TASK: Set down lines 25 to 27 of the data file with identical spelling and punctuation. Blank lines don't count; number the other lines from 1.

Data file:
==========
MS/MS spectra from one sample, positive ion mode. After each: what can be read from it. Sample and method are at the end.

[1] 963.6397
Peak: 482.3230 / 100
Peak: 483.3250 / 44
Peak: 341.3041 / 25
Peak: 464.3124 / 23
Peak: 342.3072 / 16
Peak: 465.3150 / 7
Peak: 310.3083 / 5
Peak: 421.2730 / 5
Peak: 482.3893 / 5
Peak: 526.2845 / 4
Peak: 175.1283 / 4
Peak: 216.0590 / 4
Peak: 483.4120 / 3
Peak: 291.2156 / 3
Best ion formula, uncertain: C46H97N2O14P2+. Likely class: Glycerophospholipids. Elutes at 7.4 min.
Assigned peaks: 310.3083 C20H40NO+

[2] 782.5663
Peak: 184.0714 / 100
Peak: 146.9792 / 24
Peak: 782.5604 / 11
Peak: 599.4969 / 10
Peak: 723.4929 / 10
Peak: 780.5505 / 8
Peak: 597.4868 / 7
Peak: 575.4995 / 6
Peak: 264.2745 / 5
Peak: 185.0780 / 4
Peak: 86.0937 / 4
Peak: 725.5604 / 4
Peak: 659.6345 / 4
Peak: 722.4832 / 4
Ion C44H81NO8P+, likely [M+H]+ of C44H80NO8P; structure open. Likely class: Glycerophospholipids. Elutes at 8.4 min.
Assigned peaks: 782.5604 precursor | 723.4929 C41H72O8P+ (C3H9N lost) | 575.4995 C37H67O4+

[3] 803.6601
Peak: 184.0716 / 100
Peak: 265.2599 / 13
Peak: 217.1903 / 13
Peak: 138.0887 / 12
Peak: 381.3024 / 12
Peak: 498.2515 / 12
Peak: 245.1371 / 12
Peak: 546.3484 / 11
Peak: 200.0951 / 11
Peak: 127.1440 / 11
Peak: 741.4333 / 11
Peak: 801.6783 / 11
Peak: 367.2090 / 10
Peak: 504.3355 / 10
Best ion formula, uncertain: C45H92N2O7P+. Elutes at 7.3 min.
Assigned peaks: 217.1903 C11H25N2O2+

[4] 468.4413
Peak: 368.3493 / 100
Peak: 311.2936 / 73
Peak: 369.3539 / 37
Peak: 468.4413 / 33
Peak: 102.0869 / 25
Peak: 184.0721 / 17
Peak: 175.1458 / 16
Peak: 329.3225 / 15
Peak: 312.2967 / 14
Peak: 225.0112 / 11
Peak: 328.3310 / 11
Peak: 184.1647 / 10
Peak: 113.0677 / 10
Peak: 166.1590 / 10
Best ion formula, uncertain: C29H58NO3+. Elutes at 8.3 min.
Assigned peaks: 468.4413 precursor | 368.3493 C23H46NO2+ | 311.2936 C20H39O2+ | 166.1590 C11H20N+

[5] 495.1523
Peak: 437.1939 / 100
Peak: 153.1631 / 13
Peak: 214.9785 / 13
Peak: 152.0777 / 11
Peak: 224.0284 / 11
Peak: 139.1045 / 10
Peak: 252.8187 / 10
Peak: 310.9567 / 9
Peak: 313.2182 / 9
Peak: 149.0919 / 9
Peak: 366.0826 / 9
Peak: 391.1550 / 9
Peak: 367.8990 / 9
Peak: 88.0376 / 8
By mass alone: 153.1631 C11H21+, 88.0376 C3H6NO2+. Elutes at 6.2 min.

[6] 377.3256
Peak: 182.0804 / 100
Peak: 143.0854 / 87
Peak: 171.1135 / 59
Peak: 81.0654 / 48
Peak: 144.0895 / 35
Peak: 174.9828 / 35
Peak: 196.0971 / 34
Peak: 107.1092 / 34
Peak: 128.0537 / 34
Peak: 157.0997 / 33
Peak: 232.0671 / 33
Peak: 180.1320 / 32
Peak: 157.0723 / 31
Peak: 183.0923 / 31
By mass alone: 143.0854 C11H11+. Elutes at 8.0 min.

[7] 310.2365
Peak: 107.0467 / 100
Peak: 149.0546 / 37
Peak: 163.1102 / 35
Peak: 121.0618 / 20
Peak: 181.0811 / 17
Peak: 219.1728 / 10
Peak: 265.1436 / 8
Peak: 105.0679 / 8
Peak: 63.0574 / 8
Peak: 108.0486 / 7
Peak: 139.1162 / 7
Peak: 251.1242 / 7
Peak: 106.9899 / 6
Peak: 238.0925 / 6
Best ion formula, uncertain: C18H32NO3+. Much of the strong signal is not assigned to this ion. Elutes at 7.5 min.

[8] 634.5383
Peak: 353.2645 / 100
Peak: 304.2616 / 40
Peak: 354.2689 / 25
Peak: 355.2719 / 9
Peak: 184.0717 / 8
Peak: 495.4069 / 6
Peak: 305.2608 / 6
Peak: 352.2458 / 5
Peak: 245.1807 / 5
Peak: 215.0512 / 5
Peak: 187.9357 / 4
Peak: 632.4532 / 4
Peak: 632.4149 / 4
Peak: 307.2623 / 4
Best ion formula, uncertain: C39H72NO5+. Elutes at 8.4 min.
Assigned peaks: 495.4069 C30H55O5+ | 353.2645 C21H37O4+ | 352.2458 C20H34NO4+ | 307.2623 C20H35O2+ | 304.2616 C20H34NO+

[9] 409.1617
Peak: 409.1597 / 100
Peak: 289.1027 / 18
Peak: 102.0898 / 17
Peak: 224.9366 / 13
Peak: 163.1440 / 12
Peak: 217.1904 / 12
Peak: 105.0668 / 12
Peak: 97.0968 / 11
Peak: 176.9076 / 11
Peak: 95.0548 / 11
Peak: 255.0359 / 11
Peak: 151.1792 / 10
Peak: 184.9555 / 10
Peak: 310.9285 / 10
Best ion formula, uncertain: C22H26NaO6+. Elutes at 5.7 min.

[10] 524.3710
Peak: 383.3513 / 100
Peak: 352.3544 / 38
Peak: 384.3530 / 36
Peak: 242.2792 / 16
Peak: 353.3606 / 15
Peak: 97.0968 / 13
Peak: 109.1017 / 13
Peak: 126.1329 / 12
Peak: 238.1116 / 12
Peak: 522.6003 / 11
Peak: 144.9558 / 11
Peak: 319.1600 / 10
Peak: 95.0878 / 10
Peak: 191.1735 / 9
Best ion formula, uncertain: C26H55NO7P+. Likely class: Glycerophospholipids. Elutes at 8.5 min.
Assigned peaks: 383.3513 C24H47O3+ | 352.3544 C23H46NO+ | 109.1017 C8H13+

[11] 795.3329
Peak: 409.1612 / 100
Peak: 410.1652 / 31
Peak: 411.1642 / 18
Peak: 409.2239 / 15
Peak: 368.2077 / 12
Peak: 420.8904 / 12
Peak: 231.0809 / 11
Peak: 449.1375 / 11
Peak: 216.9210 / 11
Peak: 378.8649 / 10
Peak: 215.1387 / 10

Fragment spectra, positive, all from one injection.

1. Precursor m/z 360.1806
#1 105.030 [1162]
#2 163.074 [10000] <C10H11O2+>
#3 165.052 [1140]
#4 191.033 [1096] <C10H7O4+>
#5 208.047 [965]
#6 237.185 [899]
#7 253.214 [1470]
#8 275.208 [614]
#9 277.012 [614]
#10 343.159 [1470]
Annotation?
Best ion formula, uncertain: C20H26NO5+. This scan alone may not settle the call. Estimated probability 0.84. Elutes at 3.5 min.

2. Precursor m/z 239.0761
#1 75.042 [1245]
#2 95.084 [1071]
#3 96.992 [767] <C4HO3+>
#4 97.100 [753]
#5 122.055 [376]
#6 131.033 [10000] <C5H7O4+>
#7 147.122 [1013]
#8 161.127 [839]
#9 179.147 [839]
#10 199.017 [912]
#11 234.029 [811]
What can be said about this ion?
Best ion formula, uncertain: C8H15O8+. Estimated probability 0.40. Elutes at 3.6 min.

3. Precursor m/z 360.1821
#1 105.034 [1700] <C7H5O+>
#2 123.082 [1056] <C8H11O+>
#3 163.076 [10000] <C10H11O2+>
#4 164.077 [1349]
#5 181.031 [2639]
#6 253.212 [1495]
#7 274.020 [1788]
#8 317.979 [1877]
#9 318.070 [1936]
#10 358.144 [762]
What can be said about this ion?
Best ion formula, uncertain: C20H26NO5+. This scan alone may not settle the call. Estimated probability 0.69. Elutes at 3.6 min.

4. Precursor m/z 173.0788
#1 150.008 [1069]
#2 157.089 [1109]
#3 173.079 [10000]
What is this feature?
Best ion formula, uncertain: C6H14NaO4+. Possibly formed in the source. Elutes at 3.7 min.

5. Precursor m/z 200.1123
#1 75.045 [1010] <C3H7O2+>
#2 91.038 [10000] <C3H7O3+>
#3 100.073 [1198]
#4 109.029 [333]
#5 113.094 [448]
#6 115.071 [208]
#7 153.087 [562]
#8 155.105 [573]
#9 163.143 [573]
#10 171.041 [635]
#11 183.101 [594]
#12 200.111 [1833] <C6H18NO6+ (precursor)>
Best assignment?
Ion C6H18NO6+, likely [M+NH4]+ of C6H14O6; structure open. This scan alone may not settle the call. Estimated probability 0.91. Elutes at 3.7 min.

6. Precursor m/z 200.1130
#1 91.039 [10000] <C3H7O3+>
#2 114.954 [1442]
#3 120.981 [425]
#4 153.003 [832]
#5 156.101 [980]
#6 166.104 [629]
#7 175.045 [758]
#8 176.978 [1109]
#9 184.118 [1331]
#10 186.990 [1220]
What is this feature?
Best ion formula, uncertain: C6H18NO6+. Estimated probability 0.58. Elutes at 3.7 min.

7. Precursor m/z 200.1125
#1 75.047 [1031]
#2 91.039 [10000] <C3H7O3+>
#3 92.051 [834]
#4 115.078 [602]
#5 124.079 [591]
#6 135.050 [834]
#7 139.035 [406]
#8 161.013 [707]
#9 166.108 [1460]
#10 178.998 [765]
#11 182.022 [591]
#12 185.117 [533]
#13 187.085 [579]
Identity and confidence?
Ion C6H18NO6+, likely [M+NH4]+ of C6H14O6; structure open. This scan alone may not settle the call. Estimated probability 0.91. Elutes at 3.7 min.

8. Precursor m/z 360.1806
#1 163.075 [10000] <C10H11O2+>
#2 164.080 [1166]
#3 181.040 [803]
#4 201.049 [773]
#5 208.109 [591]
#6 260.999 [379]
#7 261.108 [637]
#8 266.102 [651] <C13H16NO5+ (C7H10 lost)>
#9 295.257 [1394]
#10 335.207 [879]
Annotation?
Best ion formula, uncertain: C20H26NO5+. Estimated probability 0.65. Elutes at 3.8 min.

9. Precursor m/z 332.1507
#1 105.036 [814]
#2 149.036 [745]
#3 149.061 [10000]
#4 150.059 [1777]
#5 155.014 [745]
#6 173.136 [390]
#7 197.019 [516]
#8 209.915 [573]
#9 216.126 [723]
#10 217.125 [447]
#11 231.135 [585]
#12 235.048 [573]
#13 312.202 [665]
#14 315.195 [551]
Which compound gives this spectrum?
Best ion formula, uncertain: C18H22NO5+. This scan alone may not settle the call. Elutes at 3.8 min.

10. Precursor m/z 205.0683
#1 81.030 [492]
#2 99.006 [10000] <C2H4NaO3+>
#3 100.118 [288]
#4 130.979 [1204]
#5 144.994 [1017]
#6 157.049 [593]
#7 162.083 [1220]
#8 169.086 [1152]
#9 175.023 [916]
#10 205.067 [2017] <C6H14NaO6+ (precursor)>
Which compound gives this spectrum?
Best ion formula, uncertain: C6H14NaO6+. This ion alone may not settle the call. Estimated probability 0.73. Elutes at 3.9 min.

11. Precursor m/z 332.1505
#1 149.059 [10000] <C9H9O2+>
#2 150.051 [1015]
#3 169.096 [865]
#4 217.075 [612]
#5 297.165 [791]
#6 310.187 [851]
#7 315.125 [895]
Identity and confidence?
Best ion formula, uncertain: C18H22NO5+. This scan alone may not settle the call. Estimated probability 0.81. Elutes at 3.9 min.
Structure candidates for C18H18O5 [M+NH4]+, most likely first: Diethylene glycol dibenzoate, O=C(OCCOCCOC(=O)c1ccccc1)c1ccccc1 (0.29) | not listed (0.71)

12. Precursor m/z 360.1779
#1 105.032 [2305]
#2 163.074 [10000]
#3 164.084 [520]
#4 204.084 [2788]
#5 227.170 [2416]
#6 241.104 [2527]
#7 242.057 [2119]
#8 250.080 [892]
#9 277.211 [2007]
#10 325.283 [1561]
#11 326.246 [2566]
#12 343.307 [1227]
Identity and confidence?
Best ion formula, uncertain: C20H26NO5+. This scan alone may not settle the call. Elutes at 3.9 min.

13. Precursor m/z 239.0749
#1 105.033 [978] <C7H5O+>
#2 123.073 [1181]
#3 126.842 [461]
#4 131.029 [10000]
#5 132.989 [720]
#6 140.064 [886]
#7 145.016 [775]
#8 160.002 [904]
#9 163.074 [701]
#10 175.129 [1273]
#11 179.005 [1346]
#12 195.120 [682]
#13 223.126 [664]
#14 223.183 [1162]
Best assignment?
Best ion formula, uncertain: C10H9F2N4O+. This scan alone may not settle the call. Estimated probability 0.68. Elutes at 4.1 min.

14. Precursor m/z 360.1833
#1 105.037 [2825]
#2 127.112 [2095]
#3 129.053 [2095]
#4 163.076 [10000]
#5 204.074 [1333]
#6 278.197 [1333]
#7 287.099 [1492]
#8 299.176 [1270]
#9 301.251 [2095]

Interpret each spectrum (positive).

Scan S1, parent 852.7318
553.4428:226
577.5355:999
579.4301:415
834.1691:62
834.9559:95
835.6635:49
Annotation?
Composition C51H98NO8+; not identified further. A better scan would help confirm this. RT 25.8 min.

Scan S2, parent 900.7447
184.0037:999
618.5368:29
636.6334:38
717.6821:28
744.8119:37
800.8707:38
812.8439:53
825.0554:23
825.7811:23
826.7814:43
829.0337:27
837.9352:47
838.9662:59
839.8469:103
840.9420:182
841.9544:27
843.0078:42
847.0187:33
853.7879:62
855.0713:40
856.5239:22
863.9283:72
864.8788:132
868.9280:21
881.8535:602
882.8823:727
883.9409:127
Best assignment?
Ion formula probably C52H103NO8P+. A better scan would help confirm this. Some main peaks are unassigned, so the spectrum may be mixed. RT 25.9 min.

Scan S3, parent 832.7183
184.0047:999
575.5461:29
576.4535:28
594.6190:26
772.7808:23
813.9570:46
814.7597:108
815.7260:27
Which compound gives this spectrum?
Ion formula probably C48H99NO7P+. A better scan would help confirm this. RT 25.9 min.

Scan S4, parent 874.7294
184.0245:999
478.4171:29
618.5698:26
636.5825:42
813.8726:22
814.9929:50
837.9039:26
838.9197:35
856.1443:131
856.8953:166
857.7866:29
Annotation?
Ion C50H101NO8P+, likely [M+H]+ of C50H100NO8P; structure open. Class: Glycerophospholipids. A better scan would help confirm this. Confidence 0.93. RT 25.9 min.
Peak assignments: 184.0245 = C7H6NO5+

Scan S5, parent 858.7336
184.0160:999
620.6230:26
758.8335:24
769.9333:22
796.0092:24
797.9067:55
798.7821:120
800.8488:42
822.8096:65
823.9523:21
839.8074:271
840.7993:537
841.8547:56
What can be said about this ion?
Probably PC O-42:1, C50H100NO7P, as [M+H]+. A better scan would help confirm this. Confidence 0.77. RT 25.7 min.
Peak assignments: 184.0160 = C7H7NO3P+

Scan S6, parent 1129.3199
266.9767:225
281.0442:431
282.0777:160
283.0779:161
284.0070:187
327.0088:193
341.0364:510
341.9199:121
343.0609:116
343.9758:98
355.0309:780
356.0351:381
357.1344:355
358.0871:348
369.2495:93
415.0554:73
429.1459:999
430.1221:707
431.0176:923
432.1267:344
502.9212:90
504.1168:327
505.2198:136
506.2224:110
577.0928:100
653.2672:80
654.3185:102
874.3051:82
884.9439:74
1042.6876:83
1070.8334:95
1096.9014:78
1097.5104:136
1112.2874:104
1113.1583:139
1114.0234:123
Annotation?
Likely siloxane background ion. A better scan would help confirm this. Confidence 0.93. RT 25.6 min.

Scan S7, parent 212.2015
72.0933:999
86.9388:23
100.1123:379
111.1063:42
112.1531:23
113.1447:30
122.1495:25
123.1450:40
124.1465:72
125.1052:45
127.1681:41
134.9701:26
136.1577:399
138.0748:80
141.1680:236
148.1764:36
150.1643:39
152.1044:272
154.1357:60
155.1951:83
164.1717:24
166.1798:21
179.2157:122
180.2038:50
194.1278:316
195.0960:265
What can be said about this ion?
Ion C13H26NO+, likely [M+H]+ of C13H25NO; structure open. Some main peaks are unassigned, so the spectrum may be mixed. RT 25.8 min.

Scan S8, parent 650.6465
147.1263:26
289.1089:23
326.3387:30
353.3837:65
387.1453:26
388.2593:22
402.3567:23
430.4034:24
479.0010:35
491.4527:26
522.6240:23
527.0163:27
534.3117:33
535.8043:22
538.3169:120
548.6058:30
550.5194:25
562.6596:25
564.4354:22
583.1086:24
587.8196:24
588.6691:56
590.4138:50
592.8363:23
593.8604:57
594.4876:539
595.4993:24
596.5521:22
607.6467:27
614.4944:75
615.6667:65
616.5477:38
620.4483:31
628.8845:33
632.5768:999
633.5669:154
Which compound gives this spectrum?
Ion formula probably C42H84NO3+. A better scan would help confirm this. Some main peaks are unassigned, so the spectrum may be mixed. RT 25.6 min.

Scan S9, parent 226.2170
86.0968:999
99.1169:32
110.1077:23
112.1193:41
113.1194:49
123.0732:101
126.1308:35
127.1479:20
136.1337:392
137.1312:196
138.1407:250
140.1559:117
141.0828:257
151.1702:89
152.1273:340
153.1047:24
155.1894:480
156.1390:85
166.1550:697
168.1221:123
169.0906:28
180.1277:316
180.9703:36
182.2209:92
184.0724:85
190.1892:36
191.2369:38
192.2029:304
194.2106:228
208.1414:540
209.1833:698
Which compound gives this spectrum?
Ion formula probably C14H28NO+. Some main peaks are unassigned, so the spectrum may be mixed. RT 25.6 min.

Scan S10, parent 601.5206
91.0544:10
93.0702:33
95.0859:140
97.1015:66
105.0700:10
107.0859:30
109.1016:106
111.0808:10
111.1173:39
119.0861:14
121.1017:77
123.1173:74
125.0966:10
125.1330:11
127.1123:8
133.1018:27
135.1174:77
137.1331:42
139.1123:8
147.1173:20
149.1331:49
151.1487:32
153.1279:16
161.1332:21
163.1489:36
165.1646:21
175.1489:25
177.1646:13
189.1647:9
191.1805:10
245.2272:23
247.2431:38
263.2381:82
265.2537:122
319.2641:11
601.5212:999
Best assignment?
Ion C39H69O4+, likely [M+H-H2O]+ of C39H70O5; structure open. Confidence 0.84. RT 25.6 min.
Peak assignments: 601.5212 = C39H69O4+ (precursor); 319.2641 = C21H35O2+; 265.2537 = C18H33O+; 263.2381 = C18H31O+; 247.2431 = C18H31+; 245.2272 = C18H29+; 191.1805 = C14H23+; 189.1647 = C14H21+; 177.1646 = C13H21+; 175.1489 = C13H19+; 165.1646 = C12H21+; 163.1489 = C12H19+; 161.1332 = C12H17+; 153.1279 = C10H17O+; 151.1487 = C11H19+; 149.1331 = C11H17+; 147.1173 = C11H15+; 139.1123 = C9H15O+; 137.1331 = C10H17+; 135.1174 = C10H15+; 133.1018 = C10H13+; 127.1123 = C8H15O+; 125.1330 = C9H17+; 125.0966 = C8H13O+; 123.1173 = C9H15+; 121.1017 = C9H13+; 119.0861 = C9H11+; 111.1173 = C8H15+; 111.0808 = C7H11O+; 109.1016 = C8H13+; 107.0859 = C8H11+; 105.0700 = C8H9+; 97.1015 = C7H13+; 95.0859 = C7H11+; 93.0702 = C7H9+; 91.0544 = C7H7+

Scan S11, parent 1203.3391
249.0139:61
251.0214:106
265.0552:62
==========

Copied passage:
Peak: 780.5505 / 8
Peak: 597.4868 / 7
Peak: 575.4995 / 6